-inactivates the monamine neurotransmitters epinephrine and norepinephrine after reuptake
-It is found in the mitochondria in the synaptic knob
-Primarily inhibitory; leads to sleepiness; action is blocked by LSD, enhanced by selective serotonin reuptake inhibitor antidepressant drug(CNS)
Creates a sense of well-being; deficiency in some brain areas associated with Parkinson disease (CNS)
Any group of neuropeptides synthesized in the pituitary gland and hypothalamus that suppress pain
Two parts of the ANS(Autonomic Nervous System)
Sympathetic & Parasympathetic
thoracolumbar output(spinal nerves)
-fight or flight
Craniosacral output(cranial nerves)
-"rest and digest"
This happens when the vagus shuts the body down which is why we pass out
Which division has postganglionic neurons closer to the target organs?
-located between the bones and the soft tissues of the nervous system
-they have three layers the dura mater, arachnoid mater, and the pia mater
ascending and descending tracts of spinal cord
-ascending tracts of the spinal cord are afferent information dealing with sensory neurons
-descending tracts of the spinal cord deal with efferent information and motor neurons
Peripheral Nervous system
Consists of Cranial and spinal nerves
-the ends of neurons in the pos provide the sensory function of the nervous system
-they gather information by detecting changes inside and outside of the body
autonomic nervous system
communicates instructions from the cns that control viscera, and thus causes involuntary subconscious actions; heart and various glands
-they lie within the brain or spinal cord
-relay information from one part of the brain or spinal cord to another
-broadly defined, projection neurons are neurons whose axons extend from the neuronal cell body within the central nervous system to one or more distant regions of the CNS.
-extensions of the cerebral cortex just beneath the frontal lobes
X-shaped structure on the underside of the brain formed by optic nerve fibers that cross over
-Part of the brain located below the thalamus and forming the floor of the third ventricle
-ANS: controlling our emotional side
-Endocrine gland attached to the base of the brain that consists of anterior and posterior lobes; the hypophysis
-small region of the brainstem between the diencephalon and the pons
-Part of the brainstem above the medulla oblongata and below the midbrain
-communicates with other parts of the CNS by tracts; integrates sensory information concerning the position of body parts; coordinates muscle activities and maintains posture
Part of the brainstem between the pons and the spinal cord
-separates the occipital lobes of the cerebrum from the cerebellum
-it is a dural fold in the dural jacket
Somatic nervous system
-communicates voluntary instructions originating in the CNS to skeletal muscles, causing contractions
Which layer of the meninges is the most superficial?
The cerebellum is ____ to the brain stem?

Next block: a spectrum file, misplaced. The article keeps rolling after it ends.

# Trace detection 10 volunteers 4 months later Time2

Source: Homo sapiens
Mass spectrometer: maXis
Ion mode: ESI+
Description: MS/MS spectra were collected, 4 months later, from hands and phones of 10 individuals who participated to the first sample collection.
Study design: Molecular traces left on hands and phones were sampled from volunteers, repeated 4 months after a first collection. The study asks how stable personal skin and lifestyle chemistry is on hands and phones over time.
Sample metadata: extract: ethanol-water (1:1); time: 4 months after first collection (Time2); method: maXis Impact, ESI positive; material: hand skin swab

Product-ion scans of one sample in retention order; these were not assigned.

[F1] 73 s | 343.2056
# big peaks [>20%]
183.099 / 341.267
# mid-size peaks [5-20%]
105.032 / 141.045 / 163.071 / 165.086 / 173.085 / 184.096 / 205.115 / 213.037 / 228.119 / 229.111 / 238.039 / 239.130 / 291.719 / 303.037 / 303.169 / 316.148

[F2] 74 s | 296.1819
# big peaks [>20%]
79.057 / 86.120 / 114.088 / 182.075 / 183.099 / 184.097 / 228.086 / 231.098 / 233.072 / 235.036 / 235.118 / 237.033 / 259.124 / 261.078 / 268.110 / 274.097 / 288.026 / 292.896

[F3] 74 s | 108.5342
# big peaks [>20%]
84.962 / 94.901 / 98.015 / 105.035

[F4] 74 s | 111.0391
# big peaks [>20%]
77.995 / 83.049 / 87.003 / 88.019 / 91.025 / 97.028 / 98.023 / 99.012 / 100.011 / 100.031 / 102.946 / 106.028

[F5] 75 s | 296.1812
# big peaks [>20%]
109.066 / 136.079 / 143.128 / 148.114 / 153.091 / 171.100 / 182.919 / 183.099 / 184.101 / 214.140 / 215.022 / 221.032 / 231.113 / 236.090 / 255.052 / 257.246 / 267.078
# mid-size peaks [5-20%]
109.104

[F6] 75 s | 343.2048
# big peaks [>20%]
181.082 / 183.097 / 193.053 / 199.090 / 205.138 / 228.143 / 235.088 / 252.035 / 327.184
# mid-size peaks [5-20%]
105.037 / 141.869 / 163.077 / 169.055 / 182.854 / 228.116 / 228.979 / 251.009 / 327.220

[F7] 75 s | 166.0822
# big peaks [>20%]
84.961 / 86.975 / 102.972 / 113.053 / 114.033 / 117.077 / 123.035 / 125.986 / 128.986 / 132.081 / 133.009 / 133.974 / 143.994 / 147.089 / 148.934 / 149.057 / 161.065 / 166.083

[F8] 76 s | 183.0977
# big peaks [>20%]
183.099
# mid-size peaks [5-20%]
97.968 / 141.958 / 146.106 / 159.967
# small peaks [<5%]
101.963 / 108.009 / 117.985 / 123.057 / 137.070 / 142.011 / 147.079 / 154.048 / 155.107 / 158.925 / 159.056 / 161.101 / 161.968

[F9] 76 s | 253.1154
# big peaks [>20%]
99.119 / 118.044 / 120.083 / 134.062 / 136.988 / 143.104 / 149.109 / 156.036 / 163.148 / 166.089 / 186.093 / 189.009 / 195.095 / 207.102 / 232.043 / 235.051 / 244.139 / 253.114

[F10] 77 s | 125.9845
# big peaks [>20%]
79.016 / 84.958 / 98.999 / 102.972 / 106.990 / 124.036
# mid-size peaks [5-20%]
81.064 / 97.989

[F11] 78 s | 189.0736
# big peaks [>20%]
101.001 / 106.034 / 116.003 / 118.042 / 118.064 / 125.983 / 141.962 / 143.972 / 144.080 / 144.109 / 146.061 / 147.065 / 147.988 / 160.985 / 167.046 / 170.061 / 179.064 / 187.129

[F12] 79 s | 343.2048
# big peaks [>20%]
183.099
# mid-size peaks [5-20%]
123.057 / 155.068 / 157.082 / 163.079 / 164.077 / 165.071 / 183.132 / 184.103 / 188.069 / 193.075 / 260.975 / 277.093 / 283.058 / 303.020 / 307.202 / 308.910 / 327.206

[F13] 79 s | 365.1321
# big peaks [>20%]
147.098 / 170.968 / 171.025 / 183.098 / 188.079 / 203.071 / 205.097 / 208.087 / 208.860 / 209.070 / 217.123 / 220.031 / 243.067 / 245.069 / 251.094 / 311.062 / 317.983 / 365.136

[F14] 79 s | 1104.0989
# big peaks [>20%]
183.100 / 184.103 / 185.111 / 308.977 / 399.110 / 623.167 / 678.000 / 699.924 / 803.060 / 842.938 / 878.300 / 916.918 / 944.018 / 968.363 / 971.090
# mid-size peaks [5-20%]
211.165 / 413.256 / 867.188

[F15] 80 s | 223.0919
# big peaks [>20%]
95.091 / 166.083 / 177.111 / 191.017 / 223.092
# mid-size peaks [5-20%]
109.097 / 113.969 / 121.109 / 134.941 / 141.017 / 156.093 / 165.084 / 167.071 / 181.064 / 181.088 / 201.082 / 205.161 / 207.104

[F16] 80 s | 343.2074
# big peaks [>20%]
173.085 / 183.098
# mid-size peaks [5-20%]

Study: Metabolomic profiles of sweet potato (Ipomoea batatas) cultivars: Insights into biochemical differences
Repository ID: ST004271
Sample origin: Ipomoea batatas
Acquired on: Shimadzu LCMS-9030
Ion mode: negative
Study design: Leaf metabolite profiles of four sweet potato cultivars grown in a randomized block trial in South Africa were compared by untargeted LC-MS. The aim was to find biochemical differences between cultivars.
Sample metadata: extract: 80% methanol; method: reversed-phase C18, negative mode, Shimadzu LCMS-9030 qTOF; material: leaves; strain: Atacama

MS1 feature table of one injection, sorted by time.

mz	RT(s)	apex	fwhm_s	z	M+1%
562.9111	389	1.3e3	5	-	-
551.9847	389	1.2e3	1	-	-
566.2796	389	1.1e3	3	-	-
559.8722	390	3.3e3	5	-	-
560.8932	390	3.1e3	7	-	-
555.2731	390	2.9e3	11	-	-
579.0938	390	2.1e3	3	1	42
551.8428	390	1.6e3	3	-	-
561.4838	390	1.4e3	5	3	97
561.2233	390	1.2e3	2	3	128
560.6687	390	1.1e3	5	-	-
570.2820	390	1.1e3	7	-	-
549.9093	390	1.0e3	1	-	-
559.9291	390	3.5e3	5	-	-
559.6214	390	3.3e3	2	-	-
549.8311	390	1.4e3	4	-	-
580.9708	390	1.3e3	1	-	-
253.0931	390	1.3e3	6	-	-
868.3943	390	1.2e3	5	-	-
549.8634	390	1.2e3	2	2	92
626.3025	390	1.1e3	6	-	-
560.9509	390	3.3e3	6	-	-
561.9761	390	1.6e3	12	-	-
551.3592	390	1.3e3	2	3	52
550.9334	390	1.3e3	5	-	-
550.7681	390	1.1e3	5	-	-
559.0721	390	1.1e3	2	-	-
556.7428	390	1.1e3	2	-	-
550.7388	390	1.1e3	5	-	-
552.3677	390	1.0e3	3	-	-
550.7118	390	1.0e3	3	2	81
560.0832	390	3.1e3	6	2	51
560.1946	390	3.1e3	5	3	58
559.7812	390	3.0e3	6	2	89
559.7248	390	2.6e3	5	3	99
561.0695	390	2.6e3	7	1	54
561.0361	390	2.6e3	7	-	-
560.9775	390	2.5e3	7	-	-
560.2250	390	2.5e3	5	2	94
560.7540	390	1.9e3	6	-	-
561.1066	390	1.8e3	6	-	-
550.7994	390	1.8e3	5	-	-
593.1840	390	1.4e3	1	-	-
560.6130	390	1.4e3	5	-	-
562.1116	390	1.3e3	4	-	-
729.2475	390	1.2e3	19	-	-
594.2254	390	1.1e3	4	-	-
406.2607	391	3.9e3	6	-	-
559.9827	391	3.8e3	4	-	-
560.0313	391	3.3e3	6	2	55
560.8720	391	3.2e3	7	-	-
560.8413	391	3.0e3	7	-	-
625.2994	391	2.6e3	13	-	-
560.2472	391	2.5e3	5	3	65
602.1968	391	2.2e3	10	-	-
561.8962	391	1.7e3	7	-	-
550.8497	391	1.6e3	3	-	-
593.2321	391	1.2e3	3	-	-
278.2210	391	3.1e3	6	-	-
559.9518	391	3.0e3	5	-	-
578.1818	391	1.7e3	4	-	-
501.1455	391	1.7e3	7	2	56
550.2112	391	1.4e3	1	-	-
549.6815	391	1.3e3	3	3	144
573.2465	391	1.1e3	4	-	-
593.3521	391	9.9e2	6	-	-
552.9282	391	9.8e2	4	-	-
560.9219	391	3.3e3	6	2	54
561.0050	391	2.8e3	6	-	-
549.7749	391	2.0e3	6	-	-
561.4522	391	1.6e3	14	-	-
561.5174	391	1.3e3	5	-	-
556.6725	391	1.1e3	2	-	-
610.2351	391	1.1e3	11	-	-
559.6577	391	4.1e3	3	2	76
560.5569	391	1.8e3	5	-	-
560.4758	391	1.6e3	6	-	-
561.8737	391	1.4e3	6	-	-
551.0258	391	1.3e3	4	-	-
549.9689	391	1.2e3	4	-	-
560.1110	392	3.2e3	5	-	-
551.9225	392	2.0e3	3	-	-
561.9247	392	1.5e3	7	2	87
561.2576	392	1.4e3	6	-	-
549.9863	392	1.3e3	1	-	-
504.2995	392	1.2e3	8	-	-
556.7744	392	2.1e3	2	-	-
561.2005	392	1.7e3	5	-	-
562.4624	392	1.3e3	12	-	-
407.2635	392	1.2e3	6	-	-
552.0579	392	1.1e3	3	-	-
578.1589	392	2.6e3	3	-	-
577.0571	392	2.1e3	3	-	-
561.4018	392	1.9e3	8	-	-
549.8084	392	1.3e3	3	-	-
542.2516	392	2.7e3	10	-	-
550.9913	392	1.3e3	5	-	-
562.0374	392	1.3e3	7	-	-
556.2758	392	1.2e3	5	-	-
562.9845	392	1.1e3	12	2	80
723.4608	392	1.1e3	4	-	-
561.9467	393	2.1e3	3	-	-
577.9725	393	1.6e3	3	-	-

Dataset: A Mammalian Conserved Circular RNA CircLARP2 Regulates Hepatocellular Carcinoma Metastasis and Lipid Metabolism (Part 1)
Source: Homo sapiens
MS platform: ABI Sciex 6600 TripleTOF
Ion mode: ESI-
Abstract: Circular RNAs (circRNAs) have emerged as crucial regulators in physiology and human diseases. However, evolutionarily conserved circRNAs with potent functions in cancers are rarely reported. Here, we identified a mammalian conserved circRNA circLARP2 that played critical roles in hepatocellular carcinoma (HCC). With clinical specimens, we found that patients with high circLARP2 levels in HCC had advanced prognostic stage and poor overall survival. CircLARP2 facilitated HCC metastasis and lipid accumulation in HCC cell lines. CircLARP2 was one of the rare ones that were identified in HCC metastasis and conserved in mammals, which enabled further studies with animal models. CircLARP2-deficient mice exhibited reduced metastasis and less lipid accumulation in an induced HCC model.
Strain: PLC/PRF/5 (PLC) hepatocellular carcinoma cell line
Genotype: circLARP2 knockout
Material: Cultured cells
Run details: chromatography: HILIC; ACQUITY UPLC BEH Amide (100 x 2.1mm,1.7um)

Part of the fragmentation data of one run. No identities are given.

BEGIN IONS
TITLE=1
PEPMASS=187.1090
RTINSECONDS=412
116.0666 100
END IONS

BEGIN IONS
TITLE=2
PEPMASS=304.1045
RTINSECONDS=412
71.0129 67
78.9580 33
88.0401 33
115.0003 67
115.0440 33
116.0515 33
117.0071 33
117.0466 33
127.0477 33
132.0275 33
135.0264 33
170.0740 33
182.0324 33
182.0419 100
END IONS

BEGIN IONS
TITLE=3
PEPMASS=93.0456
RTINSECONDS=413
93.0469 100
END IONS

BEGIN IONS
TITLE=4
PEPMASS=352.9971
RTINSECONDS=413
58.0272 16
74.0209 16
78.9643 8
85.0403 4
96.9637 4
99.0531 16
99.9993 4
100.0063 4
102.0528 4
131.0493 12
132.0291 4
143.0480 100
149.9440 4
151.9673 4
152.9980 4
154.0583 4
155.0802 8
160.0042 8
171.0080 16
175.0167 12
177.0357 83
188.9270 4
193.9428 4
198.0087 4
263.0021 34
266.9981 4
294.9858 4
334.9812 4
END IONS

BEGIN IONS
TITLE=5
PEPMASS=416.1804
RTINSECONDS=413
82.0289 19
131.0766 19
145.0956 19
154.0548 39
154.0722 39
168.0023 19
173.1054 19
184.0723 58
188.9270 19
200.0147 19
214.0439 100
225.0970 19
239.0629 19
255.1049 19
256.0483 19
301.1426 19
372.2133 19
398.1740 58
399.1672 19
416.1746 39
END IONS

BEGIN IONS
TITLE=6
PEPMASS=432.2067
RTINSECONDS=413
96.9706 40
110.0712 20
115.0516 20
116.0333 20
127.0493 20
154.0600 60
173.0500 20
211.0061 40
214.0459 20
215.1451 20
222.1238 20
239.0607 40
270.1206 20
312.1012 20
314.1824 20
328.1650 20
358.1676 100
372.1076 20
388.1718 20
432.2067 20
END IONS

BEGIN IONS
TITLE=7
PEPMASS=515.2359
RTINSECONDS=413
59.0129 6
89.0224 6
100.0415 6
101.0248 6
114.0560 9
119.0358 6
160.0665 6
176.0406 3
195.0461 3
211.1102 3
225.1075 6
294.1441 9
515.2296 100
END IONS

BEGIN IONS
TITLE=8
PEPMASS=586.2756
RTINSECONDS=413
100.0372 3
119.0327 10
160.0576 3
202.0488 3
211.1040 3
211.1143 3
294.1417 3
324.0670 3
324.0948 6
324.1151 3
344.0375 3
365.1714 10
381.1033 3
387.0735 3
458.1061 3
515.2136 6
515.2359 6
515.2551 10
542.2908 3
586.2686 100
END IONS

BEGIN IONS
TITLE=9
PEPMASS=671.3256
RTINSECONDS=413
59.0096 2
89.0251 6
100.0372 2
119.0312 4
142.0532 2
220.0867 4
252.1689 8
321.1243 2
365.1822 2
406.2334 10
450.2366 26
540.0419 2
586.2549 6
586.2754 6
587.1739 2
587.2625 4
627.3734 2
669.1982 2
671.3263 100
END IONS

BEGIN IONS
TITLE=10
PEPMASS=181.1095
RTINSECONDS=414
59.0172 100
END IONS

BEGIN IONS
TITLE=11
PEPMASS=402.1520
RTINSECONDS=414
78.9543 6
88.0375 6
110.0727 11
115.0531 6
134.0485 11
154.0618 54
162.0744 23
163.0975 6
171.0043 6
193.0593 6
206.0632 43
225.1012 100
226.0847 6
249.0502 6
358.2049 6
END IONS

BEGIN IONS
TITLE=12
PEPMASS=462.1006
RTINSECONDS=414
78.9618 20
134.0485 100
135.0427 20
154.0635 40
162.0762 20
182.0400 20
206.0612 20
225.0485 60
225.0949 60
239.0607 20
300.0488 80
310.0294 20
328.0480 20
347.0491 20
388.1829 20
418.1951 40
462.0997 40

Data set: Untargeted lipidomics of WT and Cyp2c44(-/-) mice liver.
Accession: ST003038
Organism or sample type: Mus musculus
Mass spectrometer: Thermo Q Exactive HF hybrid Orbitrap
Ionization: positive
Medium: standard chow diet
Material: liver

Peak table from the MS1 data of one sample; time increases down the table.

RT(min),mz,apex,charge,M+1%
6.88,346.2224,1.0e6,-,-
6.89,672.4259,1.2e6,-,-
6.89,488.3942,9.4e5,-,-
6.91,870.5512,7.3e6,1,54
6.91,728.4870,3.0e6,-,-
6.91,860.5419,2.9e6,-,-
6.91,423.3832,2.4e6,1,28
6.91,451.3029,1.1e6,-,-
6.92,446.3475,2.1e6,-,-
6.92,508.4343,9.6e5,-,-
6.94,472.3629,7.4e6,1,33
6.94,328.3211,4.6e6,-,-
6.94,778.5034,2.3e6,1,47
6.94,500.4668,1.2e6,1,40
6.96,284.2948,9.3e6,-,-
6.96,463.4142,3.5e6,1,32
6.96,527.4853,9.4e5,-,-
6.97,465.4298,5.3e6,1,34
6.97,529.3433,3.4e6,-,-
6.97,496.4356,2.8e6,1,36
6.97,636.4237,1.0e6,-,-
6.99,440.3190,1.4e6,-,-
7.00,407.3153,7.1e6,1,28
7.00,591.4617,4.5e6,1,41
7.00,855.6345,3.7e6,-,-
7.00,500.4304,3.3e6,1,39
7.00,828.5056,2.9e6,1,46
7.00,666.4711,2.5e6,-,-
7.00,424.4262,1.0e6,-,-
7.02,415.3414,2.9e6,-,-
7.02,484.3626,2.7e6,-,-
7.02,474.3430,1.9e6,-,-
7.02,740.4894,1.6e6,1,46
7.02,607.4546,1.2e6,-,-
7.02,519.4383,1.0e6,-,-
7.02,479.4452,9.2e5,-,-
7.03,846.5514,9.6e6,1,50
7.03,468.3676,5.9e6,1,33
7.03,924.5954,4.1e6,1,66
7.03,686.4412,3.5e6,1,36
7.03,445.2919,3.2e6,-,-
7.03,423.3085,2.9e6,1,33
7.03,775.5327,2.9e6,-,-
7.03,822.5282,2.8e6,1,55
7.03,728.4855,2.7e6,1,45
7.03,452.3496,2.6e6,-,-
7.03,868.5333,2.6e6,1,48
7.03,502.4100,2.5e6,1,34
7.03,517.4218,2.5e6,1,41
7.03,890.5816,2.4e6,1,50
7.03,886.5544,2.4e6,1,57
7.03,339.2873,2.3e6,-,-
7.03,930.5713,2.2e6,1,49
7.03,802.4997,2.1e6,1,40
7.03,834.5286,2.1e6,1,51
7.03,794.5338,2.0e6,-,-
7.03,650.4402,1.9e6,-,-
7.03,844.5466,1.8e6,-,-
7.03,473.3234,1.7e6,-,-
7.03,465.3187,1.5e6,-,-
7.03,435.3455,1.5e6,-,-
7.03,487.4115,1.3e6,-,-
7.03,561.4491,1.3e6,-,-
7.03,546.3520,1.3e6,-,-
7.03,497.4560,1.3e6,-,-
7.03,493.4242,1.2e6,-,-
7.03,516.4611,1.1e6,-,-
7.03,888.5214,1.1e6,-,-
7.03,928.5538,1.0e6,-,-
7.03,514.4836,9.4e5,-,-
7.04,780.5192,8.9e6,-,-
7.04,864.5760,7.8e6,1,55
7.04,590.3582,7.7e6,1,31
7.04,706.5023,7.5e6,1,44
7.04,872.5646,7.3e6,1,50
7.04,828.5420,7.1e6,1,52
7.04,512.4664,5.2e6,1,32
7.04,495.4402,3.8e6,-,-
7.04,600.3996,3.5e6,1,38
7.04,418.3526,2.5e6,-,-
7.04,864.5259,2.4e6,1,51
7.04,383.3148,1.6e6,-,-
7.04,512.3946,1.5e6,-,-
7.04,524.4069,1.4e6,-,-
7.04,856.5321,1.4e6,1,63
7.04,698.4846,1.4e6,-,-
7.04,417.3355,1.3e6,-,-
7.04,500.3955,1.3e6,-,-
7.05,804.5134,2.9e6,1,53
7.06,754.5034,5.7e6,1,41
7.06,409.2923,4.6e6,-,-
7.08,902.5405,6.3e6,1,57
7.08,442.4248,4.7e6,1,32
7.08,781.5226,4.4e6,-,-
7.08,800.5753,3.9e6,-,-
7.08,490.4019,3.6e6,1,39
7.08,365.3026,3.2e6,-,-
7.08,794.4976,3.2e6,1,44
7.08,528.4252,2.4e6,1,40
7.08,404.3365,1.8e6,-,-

Which occurs second int he refractory period of an axon?
relative refractory period
Descending tracts in the spinal cord are what?
T/F Hyperpolarization causes the membrane potential to become less negative?
T/F both unmyelinated and myelinated axons exhibit saltatory conduction
T/F The sympathetic division of ANS is known as "the fight or flight" response.
List one region/ part of the brains stem.
pons, medulla oblongata, midbrain
List one example of a neuropeptide
Endorphin, enkephalins, Substance P
What sensation is processed in the olfactory bulbs?
Which cranial nerves are only sensory?
What connects the hippocampus to the hypothalamus?
What does hippocampus relate to?
CN1 Olfactory Nerve
-receptors only found in nasal cavity
-goes into the olfactory bulbs then into the white matter tracts(olfactory tracts) that go into the cerebrum
-largest part of the diencephalon
-processes all sensations except for smell
bridge that allows the two lobs to communicate and is only found in some people
-controls the ANS
-controls endocrine glands-makes a lot of hormones
-controls the pituitary gland
-center for desires= hunger, thirst, and sexual desires
-melatonin is produced here
-biological clock - circadian rhythms
What is part of the diencephalon
thalamus, 3rd ventricle, hypothalamus, pineal gland, pituitary gland, optic chiasm, optic nerves2
What is the function of the superior colliculi?
gaze- directs eyes, neck, head to look at interesting things in our environment
What is the function of the inferior colliculi?
Only deals with sound, CN8, goes to thalamus, processes auditory information
In the brain stem where is sensory information processed?
In the brain stem where is motor information processed?
What are the superior colliculi and inferior colliculi apart of?
What connects the 3rd ventricle to the 4th?
spinal accessory 11 and cervical spinal nerves 2-3. The origin and insertion can be flipped
-spinal accessory 11
-lies on top of rhomboid major
How many pairs of cervical spinal nerves are there?
What is the most superficial muscle in the body?
Which two muscles can flip flop origin and insertion?
pectoralis minor and sternocleidomastoid
What is going to establish the resting membrane potential?
Sodium and Potassium pump
What is the most prevalent ion in a cell?
What is the most prevalent ion outside of a cell?
What ion causes depolarization?
Whats the most important ion for neuronal communication?
Summation, which determines whether to fire an action potential
What are the three major groups of neurons based off of structural differences?
Multipolar, Bipolar, & Unipolar Neuron
Where can Multipolar neurons usually be found?
outside the brain and spinal cord
Where can Bipolar neurons usually be found?
specialized parts of the eye, nose, and ears
Where can Unipolar neurons usually be found?
What are the three classifications of neurons based off of their functional differences
Sensory neuron, interneuron, and motor neuron
Sensory neurons are usually classified as what structure of neuron?
What is the structure of an interneuron classified as?
What structure is a motor neuron classified as?
What are the four types of CNS neuroglia?
astrocytes, oligodendrocytes, microlgia, ependyma